Mercantilism is notorious for treating the world economy as a zero-sum game, wherein the local economy is supposed to benefit when regulations that operate to the detriment of foreign economies are in place. Mercantilist thought is now outdated, and starting with Adam Smith and continuing today, commentators love to point out that the economy is not a zero-sum game.
However economies are large and complex beasts, and the statement "the world economy is not zero-sum" only requires that there exists some part of the world economy that is not zero-sum. So, as a contrived example, the fact that pooling our resources to stop a giant meteor from crashing into Earth is win/win for everyone suffices to show that the world economy is "not zero-sum", but has absolutely no bearing on the day-to-day operation of the world economy under 99.999999% of circumstances. In this way, concepts such as absolute advantage serve to illustrate that the world economy is not inherently zero-sum, but fails to demonstrate the degree to which the economy is not zero-sum.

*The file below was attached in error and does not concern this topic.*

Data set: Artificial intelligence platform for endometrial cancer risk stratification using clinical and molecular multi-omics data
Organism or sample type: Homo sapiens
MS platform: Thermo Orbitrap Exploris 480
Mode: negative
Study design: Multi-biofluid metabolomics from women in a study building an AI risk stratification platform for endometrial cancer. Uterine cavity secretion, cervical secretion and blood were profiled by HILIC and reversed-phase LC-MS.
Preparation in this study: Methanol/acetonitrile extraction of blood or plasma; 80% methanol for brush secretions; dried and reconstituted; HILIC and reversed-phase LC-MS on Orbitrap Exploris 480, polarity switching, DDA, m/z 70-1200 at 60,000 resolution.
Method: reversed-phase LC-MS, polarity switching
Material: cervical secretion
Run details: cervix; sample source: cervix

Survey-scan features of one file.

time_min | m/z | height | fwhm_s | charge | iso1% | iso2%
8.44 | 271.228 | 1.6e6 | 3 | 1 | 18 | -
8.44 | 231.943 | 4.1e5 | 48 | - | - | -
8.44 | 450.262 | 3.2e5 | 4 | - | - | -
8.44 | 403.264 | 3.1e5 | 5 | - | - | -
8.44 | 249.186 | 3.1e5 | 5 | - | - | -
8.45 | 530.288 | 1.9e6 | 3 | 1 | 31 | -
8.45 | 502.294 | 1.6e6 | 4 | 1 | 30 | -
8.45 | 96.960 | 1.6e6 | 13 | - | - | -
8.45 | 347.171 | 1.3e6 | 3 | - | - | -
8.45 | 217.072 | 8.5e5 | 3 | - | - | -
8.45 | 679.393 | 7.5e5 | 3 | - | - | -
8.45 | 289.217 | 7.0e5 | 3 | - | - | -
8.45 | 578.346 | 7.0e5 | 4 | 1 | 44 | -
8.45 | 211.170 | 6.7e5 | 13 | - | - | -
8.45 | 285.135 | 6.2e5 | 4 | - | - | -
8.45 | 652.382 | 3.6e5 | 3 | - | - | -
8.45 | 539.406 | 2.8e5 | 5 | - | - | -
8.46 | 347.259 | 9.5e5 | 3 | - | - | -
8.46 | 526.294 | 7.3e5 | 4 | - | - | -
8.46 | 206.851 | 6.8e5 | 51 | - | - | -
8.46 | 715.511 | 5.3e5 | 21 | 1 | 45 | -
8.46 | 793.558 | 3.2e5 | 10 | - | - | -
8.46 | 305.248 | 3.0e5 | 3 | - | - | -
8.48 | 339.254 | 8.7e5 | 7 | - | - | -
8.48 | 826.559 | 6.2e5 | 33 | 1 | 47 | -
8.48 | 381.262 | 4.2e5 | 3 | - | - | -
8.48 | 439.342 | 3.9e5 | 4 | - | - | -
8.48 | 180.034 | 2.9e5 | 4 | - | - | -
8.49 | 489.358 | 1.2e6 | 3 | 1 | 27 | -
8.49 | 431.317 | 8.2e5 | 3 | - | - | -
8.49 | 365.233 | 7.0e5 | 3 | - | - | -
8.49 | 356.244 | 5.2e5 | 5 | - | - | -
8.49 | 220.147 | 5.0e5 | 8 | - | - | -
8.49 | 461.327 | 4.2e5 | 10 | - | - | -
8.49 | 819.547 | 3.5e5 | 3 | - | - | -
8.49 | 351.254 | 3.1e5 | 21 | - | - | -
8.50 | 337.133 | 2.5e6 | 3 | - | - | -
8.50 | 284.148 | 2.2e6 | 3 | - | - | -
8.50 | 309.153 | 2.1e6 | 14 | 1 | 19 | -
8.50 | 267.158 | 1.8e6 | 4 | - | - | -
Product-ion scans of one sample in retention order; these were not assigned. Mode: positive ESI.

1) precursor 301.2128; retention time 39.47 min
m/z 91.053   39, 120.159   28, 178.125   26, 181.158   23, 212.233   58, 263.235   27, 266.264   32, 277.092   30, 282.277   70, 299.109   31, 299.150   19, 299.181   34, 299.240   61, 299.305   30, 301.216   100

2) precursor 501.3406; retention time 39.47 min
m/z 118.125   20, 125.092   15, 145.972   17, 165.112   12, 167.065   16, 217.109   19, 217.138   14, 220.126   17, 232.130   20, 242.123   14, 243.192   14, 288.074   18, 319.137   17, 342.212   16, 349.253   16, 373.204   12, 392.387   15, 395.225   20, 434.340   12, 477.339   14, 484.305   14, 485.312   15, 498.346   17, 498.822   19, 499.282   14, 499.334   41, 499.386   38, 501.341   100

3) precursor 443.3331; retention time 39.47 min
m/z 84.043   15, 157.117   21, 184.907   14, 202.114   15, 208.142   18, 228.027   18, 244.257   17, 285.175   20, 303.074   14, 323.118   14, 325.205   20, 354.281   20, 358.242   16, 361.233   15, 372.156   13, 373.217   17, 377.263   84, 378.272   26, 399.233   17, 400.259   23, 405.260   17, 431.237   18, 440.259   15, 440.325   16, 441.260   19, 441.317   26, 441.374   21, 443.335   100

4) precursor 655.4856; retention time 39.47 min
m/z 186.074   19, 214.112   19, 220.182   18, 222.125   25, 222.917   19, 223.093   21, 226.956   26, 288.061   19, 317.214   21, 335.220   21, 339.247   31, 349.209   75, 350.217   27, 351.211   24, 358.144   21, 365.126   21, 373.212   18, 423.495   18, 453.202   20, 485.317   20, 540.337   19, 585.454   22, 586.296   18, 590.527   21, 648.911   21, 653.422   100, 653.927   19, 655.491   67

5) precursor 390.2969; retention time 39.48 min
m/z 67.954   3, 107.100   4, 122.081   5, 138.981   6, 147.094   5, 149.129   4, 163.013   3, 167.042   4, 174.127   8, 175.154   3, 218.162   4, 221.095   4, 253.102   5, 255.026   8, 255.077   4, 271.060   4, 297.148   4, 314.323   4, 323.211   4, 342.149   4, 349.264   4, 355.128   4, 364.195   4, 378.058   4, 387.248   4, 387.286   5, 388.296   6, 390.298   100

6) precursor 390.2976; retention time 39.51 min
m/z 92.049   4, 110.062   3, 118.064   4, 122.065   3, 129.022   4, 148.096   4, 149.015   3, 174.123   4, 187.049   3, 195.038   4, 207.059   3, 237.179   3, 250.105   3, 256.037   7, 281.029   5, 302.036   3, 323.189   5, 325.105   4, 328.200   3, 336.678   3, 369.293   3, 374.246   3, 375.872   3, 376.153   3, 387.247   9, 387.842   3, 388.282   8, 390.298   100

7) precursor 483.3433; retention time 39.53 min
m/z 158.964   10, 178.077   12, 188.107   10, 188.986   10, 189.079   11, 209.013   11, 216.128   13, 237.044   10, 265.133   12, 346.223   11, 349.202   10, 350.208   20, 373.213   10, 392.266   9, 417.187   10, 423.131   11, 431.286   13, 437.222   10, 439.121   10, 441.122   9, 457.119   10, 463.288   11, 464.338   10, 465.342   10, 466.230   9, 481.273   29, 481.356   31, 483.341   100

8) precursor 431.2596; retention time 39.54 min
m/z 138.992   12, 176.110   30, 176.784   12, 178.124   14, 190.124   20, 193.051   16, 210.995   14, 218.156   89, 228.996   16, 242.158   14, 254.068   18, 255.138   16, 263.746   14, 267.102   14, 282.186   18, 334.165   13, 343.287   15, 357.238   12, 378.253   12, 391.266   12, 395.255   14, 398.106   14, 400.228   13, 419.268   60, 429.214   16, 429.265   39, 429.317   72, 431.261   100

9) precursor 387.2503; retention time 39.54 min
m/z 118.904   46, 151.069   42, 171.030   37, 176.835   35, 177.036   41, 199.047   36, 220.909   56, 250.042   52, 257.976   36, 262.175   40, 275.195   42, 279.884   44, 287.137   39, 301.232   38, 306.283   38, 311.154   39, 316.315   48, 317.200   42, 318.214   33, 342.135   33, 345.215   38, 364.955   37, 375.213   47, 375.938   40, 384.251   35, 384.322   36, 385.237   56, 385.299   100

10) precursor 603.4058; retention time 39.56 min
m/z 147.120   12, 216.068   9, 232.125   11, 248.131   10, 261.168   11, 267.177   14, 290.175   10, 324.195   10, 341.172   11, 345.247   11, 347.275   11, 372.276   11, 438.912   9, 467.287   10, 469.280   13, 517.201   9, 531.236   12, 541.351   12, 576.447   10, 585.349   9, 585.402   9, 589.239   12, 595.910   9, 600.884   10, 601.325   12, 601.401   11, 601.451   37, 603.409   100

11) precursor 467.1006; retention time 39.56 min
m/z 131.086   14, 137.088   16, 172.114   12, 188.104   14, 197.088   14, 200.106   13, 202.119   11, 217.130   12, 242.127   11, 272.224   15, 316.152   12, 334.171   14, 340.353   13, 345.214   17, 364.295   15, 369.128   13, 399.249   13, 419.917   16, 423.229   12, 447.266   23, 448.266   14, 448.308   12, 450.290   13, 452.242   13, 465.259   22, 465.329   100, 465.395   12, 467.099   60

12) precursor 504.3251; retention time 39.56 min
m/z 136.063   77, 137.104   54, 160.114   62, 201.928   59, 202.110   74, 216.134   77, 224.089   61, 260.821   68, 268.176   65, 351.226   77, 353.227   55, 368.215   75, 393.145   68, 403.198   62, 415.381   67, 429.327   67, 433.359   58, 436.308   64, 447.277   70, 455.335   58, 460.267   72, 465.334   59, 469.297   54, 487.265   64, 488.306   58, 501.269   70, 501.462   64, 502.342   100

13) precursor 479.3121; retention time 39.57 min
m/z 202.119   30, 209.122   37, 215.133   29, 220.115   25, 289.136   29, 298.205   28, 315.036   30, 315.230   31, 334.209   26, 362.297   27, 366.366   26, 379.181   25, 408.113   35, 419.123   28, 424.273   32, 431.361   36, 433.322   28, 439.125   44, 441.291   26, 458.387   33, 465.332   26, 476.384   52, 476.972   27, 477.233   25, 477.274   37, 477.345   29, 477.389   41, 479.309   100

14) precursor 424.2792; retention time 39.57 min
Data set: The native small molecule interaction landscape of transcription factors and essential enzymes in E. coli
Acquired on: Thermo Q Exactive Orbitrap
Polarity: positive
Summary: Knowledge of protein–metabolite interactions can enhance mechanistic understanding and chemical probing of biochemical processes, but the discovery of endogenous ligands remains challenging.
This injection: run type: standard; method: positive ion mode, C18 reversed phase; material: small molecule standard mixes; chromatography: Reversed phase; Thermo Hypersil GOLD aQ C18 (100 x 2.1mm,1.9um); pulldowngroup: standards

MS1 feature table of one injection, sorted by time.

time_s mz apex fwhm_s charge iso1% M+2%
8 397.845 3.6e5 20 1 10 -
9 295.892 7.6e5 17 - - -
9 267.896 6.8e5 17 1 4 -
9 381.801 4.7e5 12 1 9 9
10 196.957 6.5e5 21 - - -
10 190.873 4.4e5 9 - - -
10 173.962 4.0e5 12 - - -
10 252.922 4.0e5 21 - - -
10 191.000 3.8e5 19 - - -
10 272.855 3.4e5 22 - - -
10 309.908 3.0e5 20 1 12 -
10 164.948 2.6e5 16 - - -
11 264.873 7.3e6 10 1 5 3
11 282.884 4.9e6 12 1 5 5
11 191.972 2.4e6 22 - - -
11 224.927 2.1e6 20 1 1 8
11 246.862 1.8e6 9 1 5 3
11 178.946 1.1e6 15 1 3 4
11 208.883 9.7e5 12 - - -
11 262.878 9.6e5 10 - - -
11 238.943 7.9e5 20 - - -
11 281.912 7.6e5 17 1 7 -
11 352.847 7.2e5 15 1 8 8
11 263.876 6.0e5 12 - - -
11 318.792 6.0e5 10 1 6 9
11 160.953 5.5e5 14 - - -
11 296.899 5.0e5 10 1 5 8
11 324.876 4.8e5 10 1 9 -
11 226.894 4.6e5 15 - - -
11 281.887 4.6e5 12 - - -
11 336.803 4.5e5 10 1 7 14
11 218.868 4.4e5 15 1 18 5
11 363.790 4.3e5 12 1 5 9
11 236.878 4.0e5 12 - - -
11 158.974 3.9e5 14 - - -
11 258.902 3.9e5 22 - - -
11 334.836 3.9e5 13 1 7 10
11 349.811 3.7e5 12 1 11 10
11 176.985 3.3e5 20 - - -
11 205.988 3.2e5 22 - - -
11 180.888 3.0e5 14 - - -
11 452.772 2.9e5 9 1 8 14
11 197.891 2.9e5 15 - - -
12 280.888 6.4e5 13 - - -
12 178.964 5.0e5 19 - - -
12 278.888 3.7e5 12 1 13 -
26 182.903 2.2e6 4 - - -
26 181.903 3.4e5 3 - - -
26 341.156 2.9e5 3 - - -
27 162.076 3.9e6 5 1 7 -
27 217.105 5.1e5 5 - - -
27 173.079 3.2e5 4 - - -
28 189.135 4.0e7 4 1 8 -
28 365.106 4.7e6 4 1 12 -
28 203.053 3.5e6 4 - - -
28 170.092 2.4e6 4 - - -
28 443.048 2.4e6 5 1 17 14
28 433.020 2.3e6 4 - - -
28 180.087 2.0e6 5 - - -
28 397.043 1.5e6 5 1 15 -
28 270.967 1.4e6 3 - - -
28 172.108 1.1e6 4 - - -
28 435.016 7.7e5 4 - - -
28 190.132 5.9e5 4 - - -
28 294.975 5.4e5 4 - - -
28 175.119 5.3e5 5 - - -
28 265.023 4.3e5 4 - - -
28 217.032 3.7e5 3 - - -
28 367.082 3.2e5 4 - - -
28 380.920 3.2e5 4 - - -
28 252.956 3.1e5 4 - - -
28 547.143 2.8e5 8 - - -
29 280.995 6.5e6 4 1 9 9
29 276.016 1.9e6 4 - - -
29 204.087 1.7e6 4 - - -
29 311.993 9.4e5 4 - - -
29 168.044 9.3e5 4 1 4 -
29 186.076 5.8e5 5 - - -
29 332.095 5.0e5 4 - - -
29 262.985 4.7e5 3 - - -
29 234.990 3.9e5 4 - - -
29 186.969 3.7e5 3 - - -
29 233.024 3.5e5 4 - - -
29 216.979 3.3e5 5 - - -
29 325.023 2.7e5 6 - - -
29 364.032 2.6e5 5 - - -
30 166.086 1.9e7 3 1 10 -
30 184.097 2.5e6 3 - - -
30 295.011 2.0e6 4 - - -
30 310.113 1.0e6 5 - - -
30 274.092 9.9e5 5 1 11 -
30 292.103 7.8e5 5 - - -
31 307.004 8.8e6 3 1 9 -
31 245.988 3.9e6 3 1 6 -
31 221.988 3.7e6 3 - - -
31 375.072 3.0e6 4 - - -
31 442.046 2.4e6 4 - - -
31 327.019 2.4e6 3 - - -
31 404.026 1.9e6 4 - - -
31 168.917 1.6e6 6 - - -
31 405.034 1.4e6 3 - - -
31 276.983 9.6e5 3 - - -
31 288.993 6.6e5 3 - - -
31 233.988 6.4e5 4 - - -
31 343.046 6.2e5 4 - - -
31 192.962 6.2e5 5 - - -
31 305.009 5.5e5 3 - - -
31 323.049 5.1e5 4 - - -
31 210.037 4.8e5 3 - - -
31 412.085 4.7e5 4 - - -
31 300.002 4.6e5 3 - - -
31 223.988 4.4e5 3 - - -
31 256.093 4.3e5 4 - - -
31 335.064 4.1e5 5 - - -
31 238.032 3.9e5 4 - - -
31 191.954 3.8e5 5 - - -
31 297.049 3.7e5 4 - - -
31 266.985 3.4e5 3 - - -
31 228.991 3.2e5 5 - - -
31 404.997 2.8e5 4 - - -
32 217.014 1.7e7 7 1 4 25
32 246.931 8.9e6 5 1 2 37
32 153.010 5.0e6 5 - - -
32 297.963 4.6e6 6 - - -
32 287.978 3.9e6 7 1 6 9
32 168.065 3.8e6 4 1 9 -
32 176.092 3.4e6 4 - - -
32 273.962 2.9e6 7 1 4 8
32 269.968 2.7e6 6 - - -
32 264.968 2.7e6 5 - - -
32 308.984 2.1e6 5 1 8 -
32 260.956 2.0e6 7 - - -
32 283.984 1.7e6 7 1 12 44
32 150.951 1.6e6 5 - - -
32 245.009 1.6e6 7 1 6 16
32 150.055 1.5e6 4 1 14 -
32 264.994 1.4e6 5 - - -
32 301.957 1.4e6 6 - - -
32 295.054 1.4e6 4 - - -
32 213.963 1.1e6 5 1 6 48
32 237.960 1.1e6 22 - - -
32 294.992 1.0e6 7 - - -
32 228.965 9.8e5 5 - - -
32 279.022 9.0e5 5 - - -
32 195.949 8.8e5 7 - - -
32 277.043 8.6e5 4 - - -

On a practical level, what are some ways/aspects in which the world economy is zero-sum or approximately zero-sum? For example, access to natural resources such as oil might be considered mostly zero-sum... Norway benefits tremendously from its oil production, and if Switzerland were to capture their oil fields in some way then Switzerland would obtain much of that benefit.